We wonder what Cody Jacobs’ reaction would be to making those same businesses liable for injuries and deaths caused by designating their premises gun-free zones.
At the same time that laws regulating publicly carried guns have been relaxed and eliminated, the amount of truly “public” spaces in America have been shrinking. When most Americans go “out in public” they are often really going to privately owned spaces like strip malls, grocery stores, shopping malls, and big box stores. Even places that have traditionally been thought of as public are often under private control like sidewalks and parks.
Although states have relaxed their public carry laws, even the most permissive of these laws tend to allow private landowners to make their own decisions about whether to allow people to carry guns on their property. The upshot of this is that private businesses now have a tremendous amount of power to decide whether guns in public will really become commonplace or not.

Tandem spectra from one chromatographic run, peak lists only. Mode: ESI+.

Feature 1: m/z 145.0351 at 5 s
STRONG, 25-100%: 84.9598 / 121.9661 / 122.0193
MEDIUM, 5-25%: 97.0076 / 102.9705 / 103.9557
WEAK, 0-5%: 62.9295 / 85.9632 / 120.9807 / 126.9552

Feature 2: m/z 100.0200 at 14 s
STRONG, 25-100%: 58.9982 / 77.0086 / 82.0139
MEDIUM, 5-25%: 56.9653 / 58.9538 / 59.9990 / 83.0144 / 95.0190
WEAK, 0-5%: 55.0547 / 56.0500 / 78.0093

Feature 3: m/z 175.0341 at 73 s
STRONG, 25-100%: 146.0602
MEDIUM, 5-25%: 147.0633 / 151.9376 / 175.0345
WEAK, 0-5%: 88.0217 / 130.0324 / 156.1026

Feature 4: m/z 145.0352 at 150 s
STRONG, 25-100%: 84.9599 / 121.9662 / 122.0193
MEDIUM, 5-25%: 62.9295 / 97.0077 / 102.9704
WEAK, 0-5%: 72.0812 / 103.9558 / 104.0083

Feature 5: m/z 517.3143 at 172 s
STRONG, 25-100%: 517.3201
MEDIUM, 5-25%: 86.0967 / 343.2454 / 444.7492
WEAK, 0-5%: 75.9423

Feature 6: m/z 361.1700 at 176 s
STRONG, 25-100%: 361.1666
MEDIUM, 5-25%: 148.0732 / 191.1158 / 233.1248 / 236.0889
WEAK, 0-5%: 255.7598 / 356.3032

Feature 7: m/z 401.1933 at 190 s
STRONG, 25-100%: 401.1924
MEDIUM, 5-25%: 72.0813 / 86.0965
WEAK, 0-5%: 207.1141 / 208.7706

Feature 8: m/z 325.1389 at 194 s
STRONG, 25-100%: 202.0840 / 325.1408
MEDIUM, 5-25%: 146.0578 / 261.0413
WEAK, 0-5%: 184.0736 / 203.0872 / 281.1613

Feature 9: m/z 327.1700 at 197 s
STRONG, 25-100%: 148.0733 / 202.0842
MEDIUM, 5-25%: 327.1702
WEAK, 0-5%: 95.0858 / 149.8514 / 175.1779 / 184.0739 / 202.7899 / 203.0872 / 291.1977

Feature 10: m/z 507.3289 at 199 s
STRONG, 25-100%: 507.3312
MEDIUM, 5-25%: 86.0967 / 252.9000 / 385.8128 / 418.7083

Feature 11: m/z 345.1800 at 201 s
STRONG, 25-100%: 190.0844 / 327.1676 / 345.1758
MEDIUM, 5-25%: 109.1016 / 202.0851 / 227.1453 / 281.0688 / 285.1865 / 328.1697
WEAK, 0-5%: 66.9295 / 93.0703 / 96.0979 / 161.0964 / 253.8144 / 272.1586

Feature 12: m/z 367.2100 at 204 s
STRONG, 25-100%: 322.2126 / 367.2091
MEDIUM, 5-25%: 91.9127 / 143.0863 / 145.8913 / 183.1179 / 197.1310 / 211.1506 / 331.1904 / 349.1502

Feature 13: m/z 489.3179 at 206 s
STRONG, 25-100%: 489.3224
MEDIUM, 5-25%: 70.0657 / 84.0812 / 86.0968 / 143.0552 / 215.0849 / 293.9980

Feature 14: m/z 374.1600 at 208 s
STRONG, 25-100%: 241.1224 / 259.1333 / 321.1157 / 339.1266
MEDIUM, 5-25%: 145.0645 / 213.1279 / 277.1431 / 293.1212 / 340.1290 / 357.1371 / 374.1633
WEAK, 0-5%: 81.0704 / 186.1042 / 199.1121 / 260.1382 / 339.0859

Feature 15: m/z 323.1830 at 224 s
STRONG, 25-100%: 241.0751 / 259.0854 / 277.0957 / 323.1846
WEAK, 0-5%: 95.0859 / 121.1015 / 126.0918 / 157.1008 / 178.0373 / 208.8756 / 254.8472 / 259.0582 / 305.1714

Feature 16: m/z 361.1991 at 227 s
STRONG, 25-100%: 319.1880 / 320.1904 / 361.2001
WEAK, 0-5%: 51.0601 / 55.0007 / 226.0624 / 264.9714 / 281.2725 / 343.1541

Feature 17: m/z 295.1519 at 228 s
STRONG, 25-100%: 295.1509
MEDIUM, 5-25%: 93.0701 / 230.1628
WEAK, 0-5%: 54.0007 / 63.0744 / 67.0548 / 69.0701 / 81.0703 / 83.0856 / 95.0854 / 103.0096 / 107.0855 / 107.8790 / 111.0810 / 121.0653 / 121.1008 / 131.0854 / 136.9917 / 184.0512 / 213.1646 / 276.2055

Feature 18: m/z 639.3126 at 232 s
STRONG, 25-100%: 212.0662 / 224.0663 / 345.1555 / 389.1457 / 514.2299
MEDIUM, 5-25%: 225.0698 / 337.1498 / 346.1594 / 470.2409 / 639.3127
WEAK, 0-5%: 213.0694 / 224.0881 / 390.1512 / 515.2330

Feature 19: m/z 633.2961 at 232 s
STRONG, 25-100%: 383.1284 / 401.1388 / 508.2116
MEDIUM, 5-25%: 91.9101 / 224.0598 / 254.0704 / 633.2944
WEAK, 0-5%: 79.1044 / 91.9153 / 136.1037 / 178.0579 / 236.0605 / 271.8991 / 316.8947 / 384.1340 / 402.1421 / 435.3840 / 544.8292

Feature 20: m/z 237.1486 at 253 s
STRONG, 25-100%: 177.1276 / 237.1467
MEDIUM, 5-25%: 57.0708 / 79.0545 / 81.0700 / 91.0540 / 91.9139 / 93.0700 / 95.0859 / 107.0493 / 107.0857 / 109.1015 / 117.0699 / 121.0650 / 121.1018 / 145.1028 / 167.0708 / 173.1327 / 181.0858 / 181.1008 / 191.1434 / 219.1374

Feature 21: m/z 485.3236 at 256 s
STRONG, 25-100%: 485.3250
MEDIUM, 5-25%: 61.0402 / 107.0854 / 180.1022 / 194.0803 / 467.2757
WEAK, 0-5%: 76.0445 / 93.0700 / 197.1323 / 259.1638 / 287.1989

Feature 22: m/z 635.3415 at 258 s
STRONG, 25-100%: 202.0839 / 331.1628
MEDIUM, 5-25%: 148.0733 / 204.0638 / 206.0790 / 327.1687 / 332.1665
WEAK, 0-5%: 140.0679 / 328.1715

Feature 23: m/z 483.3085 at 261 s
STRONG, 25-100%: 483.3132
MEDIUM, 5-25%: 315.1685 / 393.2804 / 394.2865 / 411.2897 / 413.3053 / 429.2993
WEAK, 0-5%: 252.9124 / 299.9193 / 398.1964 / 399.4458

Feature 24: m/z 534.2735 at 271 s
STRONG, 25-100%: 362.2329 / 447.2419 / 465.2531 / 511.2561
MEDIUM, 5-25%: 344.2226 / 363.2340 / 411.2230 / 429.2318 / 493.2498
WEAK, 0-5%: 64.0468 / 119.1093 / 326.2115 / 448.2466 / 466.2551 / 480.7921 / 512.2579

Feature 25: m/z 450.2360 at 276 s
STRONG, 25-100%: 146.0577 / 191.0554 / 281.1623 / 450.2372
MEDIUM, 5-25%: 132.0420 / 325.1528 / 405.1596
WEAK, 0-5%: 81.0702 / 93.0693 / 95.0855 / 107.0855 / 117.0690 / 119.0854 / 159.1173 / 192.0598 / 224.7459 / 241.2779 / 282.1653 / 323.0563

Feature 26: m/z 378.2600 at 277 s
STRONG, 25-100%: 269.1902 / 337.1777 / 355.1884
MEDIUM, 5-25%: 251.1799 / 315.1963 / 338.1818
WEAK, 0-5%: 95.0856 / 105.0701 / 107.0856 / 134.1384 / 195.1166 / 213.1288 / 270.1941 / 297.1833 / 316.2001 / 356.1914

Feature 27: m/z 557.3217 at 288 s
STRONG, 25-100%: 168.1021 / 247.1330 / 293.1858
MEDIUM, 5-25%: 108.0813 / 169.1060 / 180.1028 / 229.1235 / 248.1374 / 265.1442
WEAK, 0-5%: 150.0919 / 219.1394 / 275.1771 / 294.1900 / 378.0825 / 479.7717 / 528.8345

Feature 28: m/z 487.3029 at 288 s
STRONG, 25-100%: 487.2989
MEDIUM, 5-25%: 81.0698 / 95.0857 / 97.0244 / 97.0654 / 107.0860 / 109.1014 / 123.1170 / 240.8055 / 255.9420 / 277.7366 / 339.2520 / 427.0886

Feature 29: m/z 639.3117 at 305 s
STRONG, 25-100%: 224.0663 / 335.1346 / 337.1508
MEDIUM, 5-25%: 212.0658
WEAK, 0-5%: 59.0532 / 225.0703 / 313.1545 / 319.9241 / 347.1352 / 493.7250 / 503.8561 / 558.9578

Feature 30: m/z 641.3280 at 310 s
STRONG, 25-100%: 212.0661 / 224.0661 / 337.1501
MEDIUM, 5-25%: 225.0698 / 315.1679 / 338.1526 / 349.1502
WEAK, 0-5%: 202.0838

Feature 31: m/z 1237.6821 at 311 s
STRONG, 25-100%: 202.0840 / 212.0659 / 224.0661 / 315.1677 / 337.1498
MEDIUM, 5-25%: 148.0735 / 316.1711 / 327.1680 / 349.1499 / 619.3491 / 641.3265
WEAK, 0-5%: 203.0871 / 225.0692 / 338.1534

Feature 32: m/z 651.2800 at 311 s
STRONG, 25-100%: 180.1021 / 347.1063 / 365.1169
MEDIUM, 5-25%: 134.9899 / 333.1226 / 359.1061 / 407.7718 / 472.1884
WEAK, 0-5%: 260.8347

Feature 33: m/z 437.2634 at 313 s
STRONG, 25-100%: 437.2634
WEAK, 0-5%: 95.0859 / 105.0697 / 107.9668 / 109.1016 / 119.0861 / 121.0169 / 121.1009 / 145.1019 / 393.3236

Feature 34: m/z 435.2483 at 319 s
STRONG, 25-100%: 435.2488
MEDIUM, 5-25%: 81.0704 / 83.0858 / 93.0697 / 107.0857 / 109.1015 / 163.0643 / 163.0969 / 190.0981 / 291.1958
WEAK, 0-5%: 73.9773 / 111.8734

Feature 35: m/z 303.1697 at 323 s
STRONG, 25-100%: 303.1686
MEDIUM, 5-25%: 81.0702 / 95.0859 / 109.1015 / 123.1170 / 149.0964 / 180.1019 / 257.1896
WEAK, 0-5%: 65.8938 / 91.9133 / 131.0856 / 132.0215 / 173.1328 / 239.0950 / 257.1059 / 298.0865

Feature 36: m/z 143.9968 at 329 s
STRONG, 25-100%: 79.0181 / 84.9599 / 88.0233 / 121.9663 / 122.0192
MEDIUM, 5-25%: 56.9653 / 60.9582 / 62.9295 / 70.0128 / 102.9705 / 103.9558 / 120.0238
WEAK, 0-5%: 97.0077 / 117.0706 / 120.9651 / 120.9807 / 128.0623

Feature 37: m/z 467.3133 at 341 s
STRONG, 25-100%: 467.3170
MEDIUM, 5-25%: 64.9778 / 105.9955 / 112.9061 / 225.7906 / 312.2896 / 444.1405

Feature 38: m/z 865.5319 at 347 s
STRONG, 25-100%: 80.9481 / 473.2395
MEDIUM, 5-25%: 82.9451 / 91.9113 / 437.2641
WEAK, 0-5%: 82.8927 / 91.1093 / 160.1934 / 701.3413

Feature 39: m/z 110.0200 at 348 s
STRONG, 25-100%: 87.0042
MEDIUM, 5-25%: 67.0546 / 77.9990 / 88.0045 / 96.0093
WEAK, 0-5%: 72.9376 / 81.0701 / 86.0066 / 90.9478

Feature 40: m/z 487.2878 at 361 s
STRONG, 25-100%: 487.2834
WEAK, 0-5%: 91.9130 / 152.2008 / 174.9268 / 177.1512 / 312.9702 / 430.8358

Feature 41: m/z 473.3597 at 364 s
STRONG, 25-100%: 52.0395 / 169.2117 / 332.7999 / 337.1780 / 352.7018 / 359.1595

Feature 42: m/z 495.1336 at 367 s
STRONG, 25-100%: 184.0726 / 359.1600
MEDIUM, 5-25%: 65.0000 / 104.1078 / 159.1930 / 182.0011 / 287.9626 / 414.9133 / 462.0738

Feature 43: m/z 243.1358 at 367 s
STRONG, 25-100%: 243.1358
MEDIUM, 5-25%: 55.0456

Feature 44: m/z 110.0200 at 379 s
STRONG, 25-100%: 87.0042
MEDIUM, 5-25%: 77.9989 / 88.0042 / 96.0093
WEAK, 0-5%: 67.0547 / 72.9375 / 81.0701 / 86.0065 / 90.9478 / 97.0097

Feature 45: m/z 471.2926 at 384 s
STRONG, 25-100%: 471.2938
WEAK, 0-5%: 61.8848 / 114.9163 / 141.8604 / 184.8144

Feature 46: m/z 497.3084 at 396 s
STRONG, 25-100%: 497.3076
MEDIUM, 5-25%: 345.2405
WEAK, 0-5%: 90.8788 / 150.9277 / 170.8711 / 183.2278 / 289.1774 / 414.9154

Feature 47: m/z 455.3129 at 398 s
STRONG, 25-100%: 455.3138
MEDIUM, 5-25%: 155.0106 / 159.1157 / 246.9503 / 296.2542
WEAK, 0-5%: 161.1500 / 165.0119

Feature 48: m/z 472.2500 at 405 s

My article argues that businesses ought to be held accountable for the consequences of these decisions through premises liability. Premises liability is a tort doctrine that holds landowners liable for dangerous conditions on their property. The classic example of this sort of liability is a “slip and fall” where a person is injured after slipping on debris on a business’ floor and then sues the business for allowing the dangerous condition to go unchecked.
In the gun context, businesses who choose to allow customers to carry guns onto their property ought to be held liable when that choice results in another customer’s injury or death. This would not force businesses to ban guns, rather it would force them to internalize the costs of allowing guns onto their property. Businesses in areas where guns are popular might choose to simply eat the cost (or insure the cost) of this potential liability in order to continue to attract customers who would like to carry guns.
– Cody Jacobs in Firearms Law Mini-Symposium, Part VI: Guns in the Public Square